Wednesday, June 26, 2013

History Made Today! SCOTUS Strikes Down DOMA and Prop 8

It's an amazing day for human rights, equality, and common sense for people everywhere in the US. For one, I am overjoyed that my marriage to my husband, Bruce, is now not only legal in Washington, where we live, but federally protected. Hooray!

I am sharing a note I got from Get Equal that sums up my feelings so well, which, to be honest, are a little bittersweet.

The Supreme Court has spoken.

The Defense of Marriage Act (DOMA) was ruled unconstitutional in a 5-4 ruling, and Proposition 8 was dismissed due to a lack of standing in a 5-4 ruling. We're working with legal organizations now to more fully understand all the implications of these rulings, but the basic gist is that couples in 13 states (including California) and DC will now have their marriages recognized by the federal government.

While we had hoped that the Supreme Court would issue a sweeping ruling that solidifies what we all already know -- that the right to marry is guaranteed within the U.S. Constitution -- we did not get a declarative, conclusive ruling for marriage equality across the country. We're thrilled for those couples who live in states with marriage equality who will now be able to cement their love and their lives together under the law, but our hearts are with those couples who still live in "inequality" states.

For those of us who live in states that now have marriage equality, we hold heavy hearts knowing that our sisters and brothers who have been left behind by the Supreme Court will continue to live with the burden of inequality. And for those of us who live in those inequality states, we continue to dream of a day when we will, conclusively, win marriage equality.

Today we process and celebrate and even mourn that we didn't get a 50-state ruling, but we also get right back to organizing. We know that this struggle isn't over -- we know that, one day, all Americans will be able to legally marry the person they love. And it's up to us to pick ourselves up, put our hands back to the plow, and work like hell to make sure that every single American from Massachusetts to Mississippi to Montana will soon win marriage equality!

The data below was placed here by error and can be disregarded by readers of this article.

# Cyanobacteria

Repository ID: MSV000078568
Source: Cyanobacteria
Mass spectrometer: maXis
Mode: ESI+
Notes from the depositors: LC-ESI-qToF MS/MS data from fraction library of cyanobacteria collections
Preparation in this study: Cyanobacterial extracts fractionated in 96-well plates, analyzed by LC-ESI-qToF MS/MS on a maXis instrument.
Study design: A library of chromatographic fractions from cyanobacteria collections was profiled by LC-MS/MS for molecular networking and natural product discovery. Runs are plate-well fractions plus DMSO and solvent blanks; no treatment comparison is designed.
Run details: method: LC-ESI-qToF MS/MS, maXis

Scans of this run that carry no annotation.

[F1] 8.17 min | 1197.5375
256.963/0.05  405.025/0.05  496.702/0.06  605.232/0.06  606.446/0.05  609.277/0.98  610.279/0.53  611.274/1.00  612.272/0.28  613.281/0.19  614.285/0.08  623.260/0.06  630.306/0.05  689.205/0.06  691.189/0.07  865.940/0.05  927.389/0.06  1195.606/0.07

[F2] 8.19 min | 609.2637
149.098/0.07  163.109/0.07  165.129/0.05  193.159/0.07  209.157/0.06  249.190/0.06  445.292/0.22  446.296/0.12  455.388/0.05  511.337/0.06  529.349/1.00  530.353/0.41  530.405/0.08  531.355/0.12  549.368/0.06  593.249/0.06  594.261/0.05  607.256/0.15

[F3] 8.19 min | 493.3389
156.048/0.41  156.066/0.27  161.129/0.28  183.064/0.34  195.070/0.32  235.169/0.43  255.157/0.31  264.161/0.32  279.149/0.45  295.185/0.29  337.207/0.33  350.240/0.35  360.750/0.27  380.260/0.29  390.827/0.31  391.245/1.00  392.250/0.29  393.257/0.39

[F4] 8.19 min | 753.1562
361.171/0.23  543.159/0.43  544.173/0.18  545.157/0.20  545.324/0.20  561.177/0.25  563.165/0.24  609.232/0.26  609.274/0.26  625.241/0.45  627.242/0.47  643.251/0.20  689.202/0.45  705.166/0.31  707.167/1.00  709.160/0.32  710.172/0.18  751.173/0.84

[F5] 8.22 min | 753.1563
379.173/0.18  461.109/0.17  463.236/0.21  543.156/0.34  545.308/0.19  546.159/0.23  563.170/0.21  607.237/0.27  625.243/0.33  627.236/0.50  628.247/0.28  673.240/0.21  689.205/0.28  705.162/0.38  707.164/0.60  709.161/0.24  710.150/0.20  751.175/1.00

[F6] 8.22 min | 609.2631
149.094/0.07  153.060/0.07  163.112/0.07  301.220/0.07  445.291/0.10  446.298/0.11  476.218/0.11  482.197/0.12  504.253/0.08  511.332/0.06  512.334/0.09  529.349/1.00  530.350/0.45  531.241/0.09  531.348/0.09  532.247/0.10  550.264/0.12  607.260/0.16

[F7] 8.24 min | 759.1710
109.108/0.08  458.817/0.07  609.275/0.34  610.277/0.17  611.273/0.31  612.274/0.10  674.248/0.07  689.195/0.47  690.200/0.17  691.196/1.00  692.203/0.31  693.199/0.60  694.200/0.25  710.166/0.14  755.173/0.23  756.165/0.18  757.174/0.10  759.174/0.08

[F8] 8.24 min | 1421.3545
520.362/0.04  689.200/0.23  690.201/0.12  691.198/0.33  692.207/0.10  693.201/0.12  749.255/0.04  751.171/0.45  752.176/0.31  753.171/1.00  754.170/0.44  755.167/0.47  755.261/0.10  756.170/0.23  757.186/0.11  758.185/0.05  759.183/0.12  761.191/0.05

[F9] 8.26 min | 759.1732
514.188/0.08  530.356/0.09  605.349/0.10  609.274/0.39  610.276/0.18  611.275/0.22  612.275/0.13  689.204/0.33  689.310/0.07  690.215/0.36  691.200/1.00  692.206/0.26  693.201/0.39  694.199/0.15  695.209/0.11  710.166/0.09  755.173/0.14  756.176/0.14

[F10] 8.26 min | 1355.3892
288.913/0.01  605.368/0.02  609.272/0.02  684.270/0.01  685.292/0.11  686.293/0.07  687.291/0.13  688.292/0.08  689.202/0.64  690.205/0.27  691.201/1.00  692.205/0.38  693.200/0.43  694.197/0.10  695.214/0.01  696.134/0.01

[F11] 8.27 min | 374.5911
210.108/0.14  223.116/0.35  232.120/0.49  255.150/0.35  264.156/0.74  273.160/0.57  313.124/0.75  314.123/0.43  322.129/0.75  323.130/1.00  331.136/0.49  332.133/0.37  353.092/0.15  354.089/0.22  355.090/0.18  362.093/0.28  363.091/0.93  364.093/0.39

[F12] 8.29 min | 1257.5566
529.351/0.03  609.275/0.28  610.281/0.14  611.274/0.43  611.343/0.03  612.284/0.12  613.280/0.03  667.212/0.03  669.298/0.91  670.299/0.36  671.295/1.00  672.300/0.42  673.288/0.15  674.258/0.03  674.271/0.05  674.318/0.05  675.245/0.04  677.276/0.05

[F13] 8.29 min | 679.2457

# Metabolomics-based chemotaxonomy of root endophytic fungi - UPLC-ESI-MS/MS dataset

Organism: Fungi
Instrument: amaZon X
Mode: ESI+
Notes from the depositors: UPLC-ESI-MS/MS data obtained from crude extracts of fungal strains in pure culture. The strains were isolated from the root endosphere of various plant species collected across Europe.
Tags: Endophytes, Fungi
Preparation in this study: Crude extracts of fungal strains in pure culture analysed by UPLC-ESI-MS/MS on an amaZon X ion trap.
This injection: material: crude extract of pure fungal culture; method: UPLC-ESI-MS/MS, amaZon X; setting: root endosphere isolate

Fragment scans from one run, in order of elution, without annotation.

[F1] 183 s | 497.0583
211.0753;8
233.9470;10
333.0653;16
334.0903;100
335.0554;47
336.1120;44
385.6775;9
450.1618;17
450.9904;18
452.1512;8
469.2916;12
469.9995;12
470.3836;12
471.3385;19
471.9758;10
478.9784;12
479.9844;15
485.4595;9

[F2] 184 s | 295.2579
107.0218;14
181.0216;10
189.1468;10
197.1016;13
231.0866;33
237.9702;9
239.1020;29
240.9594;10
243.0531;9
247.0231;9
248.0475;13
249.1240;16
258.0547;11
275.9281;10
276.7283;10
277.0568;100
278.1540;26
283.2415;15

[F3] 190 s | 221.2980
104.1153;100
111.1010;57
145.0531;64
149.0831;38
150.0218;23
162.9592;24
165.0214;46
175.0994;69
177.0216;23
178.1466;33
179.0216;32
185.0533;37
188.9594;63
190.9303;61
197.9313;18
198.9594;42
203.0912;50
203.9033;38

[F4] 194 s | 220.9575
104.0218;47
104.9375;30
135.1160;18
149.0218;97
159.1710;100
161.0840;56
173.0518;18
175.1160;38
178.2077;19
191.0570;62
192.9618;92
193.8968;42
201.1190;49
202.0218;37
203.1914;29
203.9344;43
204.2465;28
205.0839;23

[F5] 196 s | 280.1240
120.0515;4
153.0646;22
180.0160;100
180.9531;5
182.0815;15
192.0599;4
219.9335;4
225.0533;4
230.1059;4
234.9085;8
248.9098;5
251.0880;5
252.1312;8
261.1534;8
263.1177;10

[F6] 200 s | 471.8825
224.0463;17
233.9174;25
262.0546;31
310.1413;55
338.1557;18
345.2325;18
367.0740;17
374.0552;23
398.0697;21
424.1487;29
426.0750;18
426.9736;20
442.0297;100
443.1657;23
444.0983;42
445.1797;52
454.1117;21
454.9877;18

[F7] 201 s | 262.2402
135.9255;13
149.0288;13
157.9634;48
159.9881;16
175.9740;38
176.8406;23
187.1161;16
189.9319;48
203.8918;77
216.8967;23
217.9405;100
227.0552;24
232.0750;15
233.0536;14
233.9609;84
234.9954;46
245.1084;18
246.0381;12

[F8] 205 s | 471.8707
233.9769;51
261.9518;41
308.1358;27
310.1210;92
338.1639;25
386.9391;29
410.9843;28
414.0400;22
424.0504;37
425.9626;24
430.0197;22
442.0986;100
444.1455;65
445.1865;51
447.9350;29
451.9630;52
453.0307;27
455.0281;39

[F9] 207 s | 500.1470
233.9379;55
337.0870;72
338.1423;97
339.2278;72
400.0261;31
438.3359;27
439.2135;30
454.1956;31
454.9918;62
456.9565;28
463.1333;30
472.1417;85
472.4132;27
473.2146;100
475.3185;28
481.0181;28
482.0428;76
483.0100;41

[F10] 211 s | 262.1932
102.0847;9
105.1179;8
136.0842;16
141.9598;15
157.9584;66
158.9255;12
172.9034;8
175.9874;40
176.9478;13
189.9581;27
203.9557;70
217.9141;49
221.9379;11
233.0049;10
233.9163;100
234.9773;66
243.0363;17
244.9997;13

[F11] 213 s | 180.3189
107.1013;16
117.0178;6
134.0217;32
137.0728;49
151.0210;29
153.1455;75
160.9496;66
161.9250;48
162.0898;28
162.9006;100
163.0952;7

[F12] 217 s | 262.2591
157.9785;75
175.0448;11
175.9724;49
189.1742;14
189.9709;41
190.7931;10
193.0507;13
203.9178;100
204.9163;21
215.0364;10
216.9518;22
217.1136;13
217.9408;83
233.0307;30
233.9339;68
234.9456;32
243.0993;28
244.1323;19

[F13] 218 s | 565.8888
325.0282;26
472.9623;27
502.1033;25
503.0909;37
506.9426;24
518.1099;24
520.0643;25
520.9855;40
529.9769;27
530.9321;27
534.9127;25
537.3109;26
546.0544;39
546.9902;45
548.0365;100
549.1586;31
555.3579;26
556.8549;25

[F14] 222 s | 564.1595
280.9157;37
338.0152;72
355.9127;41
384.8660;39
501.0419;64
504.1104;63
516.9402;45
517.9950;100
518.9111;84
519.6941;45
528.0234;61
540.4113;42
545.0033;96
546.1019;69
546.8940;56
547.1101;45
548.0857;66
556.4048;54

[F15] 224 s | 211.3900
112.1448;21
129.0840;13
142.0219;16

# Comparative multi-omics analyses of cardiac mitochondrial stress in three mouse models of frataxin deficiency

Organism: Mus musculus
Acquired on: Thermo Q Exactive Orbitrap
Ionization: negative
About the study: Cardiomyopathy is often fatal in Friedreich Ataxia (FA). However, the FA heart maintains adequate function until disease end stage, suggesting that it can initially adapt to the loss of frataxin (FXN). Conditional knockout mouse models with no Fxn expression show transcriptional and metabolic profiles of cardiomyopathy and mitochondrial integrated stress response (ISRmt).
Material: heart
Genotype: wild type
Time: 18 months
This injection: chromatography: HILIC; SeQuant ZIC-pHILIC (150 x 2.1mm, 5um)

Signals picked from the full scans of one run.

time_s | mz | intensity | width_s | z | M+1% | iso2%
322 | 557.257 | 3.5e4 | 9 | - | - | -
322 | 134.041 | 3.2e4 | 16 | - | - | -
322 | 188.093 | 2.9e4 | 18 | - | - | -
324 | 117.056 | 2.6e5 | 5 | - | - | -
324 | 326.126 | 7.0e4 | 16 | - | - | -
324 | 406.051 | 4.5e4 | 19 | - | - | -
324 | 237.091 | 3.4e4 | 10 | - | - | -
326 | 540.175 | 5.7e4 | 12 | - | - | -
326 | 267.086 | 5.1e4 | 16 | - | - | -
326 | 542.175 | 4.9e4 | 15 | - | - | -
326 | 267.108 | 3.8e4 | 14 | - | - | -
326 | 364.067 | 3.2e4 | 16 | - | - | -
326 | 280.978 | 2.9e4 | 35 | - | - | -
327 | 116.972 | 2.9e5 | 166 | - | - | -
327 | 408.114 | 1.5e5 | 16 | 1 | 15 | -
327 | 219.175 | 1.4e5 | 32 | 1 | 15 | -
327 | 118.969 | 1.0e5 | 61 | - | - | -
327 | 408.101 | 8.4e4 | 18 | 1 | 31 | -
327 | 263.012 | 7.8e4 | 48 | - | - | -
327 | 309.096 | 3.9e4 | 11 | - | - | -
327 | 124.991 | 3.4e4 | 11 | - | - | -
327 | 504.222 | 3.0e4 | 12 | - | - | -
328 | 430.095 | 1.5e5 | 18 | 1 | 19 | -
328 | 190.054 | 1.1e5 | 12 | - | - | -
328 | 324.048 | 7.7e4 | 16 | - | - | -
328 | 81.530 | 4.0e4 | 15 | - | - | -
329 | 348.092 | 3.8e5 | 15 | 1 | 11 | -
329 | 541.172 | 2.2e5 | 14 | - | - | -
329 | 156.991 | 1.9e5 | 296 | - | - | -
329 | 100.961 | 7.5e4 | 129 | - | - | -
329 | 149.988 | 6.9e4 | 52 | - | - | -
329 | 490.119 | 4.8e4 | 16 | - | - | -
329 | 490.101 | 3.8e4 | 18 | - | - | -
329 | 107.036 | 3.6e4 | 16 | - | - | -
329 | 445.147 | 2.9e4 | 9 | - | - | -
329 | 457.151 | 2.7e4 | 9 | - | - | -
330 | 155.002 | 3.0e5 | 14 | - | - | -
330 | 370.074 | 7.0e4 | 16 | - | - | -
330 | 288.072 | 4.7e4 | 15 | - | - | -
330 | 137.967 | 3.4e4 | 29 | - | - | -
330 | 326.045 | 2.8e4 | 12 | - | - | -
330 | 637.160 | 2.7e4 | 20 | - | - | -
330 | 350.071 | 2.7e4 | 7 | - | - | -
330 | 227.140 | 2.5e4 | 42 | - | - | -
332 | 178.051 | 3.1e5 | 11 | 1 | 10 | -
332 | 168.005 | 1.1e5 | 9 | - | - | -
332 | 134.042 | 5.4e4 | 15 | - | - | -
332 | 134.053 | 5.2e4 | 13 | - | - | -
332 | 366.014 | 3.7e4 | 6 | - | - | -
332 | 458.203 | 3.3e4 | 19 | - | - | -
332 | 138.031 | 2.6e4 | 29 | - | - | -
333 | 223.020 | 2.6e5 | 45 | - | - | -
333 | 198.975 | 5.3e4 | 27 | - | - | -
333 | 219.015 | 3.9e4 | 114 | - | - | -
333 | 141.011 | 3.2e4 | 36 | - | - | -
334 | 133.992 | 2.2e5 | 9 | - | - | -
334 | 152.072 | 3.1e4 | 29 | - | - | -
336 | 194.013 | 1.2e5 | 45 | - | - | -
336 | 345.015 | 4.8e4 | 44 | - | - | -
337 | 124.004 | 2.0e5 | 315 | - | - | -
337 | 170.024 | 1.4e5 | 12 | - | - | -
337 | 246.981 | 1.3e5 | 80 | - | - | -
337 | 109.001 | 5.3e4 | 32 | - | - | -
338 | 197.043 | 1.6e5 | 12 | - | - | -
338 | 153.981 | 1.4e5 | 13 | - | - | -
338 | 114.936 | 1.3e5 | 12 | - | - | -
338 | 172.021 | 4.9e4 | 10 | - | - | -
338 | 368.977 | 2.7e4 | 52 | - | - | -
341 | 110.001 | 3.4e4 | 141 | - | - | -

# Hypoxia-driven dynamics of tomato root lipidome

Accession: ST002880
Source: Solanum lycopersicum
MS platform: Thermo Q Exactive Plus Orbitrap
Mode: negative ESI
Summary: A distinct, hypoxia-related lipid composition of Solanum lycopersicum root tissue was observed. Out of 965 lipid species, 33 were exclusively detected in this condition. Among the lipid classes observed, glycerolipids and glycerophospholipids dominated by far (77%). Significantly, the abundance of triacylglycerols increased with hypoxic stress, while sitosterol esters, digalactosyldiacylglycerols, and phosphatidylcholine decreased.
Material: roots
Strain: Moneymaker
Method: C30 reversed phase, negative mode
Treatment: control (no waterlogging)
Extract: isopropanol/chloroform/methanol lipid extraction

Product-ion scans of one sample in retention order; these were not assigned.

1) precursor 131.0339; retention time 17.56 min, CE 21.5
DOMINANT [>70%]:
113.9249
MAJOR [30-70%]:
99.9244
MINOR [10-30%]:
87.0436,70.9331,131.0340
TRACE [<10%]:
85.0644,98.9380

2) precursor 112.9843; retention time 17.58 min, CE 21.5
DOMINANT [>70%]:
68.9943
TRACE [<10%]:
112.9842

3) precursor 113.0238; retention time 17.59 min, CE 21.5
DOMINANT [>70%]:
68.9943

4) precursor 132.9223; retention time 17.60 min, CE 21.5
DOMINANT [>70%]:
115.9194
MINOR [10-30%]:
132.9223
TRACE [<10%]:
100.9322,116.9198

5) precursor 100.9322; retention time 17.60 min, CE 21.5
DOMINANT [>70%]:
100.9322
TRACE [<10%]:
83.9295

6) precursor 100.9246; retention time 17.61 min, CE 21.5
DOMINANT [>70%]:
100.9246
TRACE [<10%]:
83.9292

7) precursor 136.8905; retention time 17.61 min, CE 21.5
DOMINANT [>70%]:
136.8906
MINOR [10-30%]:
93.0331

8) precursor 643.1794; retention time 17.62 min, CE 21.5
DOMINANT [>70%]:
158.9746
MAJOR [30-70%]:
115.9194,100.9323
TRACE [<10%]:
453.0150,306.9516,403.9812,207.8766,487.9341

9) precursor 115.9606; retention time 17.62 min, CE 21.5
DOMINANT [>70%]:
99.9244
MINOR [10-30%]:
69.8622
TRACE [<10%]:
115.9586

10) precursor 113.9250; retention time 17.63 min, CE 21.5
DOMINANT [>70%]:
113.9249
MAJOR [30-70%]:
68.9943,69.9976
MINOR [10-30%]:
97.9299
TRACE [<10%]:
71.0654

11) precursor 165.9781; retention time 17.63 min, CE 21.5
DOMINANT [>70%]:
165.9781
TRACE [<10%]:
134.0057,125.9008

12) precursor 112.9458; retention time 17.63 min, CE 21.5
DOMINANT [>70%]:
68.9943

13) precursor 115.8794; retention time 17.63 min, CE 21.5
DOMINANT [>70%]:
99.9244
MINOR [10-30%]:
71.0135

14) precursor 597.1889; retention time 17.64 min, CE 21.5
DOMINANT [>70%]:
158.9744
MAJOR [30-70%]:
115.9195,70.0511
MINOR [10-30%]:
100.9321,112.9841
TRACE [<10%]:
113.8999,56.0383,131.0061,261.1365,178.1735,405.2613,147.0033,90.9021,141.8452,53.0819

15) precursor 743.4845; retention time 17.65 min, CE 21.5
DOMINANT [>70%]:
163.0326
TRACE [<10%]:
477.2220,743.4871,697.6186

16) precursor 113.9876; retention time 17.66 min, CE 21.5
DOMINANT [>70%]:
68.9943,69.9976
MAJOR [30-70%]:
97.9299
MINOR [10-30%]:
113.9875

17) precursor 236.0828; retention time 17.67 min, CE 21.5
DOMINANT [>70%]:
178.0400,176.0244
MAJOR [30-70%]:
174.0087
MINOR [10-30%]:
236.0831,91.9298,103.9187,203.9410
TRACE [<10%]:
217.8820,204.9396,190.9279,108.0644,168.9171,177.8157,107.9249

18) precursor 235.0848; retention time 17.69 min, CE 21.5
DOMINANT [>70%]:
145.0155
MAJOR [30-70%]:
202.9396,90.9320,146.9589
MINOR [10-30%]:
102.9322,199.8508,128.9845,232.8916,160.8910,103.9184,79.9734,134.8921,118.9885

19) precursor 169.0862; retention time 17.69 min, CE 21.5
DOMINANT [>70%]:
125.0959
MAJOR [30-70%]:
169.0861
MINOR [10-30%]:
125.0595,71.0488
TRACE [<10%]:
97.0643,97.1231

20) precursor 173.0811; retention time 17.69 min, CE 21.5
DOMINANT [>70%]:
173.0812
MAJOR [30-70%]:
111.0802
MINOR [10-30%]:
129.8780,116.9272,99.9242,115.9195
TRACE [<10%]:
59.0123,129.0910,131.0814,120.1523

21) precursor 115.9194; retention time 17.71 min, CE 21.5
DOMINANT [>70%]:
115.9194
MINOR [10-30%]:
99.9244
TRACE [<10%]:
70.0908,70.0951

There are 145 local events that have been organized across the country for tonight and over the next few days in order to give folks a place to gather, to process, to mourn, to celebrate, and to organize. We hope you'll head to right now to see what's happening in your area, and to join with others to formulate a plan for next steps.

Of course, we have a lot of work left to do. We need to win employment protections for all LGBT Americans. We need to ensure that LGBT immigrants have a clear and swift pathway to fully participate in the American dream. We need to ensure that HIV and AIDS truly becomes a thing of the past, and that those who are positive have all the care they need. We need to make our schools places of safety and security, rather than places of fear.

Today, we celebrate for those who are tasting equality and we mourn for those who continue to thirst. And we get back to work.

The struggle continues,
Felipe Sousa-Rodriguez and Heather Cronk Co-Directors, GetEQUAL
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  1. You know, the way to open a window for everyone, since 37 states still insist on keeping the door locked, is to push for a "full faith and credit" ruling. If I, as a straight person, got married at 16 in a place where it's legal, and moved to a state where the lower limit is 18, that state would still recognize my marriage. If I married my first cousin in a state where that's legal, then moved to a state where it's not, I'd still be considered married there because they give full faith and credit to the marriage laws (among other things) of other states in the union. Oh, and because I'm straight.

    If we can get the Feds to recognize that full faith and credit should apply to gay marriage as well as straight, then gay people whose states haven't gotten their act together yet could come to Washington (or go to California, or Massachusetts, etc.) and get married, then go back to their home state and still be married. It'd be inconvenient, but at least would let all the folks who should be able to get married if they want to do so, and have all the legal rights and protections and responsibilities of marriage in their home state, even if the marriage wasn't performed there.

    It'd be a good stopgap, at least. :/


    1. That sounds like a very sensible stop-gap, indeed.